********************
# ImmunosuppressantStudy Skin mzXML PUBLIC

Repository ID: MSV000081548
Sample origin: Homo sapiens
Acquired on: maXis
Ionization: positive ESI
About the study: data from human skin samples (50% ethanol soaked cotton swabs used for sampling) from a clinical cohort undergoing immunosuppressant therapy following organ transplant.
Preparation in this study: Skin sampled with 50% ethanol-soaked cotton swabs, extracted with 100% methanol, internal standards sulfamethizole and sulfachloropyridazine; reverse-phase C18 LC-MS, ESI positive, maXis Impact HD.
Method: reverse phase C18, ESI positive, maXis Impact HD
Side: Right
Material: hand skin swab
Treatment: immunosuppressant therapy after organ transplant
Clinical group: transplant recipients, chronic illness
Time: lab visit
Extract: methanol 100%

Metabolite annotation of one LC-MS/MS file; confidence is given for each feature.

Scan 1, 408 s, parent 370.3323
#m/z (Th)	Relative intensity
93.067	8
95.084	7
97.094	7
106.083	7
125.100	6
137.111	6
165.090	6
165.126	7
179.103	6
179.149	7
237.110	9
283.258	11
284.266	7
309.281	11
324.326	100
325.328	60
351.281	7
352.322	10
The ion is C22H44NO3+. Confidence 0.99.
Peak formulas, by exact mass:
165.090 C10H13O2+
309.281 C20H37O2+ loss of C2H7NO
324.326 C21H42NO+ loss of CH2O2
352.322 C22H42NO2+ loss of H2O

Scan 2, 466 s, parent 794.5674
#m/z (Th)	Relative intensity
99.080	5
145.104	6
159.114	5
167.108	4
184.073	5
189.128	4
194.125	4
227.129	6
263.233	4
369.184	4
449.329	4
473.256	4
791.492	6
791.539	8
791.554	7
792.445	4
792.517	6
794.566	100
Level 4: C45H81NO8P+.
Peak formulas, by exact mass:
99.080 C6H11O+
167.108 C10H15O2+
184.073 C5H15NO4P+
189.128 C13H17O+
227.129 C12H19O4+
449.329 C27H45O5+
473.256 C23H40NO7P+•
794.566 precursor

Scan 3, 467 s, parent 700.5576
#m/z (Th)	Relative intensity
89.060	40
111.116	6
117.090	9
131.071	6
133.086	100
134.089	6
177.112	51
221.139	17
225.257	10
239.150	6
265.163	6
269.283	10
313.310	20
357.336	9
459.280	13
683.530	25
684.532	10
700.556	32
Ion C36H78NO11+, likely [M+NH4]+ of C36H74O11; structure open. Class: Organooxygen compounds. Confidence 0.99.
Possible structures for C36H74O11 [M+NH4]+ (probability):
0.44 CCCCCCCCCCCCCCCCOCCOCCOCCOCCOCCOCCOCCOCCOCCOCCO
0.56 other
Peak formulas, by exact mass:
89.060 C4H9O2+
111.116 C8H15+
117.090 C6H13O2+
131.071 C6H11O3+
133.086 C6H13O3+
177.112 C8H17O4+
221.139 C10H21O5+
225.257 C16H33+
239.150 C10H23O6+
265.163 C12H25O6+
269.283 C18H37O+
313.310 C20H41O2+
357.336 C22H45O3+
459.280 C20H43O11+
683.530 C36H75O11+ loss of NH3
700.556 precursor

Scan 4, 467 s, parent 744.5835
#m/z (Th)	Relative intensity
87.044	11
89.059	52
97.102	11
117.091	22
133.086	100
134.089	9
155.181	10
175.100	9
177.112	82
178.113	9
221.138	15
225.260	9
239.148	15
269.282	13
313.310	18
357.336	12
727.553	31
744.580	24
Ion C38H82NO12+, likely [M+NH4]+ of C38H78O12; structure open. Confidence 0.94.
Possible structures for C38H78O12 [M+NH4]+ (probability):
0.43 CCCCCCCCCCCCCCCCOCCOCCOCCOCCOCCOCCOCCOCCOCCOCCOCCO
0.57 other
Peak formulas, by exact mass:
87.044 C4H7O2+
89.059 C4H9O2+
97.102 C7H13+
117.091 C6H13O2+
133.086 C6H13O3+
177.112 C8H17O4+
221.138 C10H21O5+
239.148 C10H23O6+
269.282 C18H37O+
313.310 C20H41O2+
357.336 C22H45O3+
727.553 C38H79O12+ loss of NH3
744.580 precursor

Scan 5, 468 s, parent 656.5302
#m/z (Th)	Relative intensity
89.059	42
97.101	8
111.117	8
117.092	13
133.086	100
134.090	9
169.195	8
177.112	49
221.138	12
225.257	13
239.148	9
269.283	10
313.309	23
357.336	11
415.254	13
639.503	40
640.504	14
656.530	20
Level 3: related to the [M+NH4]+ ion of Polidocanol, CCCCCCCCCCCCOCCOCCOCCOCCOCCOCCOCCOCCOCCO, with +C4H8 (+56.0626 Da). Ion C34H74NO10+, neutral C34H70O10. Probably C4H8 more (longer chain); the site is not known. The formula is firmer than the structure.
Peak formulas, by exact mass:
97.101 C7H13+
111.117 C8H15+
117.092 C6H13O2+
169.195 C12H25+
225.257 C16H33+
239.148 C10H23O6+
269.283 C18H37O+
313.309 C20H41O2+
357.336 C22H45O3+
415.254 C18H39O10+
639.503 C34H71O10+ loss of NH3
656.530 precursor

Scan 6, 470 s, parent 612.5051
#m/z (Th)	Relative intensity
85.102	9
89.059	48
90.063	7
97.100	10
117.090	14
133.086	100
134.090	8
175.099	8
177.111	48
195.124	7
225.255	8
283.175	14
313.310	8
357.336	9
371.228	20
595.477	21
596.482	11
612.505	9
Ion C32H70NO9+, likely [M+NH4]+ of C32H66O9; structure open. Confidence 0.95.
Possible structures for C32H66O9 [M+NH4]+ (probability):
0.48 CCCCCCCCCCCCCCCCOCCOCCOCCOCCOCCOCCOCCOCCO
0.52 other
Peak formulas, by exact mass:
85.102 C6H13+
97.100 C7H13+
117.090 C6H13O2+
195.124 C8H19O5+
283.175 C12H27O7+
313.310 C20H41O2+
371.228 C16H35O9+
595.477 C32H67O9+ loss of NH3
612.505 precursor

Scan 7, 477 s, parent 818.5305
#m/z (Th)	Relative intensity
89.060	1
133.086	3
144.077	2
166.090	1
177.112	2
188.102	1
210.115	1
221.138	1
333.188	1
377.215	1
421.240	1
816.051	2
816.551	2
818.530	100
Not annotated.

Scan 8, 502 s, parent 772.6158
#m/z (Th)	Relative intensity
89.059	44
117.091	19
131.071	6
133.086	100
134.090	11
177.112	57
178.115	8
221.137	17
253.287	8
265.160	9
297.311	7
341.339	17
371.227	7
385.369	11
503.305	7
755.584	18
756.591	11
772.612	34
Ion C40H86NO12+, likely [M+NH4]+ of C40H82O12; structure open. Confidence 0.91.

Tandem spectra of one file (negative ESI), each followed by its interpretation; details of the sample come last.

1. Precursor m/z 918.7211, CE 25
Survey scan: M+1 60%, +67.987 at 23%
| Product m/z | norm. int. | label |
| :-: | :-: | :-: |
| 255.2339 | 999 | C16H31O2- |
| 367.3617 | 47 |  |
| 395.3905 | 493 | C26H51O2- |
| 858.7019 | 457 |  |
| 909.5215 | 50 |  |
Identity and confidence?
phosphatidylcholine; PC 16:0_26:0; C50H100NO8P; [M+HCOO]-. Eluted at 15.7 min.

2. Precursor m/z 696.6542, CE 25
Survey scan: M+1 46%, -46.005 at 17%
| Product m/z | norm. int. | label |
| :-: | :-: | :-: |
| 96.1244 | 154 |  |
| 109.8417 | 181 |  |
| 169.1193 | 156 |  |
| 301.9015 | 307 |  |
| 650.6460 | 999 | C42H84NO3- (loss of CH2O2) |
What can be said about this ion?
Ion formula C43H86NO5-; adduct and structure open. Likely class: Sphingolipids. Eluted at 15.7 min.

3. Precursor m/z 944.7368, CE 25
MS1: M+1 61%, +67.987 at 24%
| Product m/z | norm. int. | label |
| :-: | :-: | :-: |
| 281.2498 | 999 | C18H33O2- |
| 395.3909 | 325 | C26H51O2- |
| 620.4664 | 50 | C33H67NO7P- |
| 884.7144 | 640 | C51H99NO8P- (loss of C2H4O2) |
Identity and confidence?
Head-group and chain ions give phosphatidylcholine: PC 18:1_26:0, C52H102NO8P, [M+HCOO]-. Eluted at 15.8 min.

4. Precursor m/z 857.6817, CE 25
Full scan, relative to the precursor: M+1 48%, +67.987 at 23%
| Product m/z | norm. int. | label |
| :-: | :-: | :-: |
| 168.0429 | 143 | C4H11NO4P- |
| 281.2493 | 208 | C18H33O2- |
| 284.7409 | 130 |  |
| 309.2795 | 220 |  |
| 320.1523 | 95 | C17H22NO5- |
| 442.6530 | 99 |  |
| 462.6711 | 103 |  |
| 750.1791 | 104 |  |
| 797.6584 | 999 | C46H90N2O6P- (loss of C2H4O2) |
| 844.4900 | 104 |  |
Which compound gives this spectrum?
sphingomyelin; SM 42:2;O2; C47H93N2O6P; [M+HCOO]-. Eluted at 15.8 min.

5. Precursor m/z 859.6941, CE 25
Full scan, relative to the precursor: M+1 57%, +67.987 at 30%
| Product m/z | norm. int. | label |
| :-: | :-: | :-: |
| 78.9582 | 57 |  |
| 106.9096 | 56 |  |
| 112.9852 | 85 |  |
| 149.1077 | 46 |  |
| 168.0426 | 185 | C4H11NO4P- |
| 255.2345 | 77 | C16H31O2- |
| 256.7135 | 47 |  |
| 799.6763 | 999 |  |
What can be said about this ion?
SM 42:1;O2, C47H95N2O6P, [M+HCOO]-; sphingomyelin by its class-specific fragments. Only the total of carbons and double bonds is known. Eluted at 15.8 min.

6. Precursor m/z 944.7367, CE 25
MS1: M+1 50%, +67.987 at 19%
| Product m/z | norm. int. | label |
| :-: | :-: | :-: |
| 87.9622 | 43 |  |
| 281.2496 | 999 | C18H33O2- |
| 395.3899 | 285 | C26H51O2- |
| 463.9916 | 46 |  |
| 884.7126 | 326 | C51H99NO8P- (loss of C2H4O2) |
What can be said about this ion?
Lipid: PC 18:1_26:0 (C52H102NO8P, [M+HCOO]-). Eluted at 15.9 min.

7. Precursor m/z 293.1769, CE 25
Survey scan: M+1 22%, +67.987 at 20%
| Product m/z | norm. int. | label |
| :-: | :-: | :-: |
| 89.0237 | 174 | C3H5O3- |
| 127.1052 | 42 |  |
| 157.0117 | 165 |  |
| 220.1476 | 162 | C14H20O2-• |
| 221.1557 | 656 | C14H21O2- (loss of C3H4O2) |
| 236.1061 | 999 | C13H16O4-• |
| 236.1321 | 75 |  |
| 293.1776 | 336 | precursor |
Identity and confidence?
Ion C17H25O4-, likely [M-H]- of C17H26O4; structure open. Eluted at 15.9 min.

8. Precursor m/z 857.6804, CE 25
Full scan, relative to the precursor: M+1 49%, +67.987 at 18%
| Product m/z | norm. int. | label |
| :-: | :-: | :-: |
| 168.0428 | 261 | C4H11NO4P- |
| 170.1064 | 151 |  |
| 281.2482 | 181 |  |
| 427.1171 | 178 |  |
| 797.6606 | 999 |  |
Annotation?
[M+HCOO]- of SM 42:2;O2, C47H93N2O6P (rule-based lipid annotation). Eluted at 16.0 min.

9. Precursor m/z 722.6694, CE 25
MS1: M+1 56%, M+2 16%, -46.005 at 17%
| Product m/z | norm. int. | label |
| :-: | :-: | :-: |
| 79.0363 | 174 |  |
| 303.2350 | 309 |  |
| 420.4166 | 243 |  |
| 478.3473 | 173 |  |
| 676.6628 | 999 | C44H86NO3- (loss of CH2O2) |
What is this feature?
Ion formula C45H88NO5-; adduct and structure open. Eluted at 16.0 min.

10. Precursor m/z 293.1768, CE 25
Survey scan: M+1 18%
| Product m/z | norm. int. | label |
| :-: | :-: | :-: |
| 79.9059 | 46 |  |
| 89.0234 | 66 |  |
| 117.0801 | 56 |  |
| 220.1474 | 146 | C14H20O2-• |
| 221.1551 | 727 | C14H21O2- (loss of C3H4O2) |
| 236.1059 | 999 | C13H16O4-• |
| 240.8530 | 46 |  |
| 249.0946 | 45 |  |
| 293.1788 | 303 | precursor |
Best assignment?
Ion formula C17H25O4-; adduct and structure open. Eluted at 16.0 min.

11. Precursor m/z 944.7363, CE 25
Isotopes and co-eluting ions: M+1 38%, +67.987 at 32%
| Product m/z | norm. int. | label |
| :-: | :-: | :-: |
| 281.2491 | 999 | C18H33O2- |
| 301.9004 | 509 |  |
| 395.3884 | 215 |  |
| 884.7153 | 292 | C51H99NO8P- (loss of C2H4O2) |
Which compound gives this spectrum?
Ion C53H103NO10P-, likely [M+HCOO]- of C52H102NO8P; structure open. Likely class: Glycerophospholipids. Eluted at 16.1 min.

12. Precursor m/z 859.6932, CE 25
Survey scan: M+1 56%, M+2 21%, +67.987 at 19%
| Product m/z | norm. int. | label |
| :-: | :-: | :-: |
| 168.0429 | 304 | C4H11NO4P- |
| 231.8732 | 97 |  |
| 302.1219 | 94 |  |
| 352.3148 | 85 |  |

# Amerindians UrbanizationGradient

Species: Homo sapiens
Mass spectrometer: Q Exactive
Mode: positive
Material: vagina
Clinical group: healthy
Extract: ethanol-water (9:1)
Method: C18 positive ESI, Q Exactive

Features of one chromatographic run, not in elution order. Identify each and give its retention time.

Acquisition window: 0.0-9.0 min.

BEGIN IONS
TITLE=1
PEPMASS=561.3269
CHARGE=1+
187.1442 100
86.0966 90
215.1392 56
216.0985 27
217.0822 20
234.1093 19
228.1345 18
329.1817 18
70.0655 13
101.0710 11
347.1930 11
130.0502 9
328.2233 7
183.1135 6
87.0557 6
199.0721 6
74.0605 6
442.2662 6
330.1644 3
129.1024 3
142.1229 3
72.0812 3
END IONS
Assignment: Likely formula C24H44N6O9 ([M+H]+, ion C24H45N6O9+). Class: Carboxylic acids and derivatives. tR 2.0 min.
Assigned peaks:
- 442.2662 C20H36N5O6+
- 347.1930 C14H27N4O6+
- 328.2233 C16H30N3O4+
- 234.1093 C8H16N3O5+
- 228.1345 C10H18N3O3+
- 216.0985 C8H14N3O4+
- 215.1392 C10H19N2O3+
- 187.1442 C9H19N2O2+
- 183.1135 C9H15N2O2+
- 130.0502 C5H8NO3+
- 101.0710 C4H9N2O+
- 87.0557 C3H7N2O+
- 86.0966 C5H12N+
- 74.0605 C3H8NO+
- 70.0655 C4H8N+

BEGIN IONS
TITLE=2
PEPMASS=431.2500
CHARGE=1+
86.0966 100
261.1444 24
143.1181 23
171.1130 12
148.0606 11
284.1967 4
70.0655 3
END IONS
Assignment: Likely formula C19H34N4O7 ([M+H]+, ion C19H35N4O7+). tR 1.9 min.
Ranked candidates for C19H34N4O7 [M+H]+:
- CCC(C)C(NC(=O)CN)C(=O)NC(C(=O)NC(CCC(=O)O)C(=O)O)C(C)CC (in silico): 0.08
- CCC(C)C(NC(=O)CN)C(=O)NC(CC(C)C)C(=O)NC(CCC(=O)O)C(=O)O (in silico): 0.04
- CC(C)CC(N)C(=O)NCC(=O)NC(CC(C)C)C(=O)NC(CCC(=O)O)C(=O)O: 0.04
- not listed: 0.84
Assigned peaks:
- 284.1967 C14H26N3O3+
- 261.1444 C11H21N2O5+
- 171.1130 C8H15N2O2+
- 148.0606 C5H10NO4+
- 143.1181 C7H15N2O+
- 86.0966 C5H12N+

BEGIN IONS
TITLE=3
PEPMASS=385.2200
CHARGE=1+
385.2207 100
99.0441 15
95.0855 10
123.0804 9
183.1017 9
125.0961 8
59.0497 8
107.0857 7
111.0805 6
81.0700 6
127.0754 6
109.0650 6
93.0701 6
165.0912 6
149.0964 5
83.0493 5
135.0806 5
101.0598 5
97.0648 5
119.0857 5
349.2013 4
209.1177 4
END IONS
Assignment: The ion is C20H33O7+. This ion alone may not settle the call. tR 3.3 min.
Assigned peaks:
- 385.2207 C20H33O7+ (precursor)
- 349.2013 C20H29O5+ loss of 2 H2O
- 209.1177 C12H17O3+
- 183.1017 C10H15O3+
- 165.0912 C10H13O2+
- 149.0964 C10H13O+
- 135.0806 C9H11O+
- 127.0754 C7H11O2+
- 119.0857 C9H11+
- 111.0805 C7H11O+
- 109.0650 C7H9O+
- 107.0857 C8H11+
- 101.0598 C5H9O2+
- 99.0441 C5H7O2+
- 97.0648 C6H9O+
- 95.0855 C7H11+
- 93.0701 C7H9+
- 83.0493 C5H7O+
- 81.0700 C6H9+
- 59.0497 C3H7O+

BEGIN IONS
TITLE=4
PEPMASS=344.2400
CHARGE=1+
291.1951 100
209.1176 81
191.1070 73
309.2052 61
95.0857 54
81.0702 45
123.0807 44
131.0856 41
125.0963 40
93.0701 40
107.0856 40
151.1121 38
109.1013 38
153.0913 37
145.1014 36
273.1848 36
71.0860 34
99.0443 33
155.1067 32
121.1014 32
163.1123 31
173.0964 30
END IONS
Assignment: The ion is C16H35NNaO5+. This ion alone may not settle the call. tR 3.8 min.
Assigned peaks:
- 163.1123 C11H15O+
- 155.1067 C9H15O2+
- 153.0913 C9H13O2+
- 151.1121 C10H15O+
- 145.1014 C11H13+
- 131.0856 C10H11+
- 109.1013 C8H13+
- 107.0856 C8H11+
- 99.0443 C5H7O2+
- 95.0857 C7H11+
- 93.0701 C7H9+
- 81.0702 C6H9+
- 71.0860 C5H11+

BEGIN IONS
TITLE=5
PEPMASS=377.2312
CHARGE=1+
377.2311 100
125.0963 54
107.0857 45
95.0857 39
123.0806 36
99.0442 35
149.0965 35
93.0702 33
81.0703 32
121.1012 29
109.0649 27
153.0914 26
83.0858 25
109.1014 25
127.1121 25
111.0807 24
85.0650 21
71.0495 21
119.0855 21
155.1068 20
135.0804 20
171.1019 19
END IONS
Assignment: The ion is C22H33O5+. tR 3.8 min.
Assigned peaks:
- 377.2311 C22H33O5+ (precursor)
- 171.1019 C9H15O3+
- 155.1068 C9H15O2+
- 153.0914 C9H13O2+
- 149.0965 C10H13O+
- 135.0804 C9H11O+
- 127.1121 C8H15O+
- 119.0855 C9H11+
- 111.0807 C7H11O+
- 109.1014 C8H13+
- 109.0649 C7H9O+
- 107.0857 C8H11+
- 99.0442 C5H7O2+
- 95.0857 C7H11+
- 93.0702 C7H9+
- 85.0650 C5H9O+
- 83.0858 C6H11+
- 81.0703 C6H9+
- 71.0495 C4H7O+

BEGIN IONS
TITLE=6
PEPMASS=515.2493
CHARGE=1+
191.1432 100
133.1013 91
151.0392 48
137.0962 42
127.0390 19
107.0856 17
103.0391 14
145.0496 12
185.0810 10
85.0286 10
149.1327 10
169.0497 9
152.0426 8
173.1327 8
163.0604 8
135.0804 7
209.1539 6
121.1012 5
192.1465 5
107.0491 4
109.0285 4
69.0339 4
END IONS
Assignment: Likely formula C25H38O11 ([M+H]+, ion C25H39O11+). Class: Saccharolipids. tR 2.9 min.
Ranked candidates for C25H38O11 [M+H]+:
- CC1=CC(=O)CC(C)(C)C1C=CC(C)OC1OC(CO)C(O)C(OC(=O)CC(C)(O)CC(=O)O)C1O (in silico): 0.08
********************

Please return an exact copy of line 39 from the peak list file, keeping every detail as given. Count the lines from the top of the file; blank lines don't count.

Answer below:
309.281 C20H37O2+ loss of C2H7NO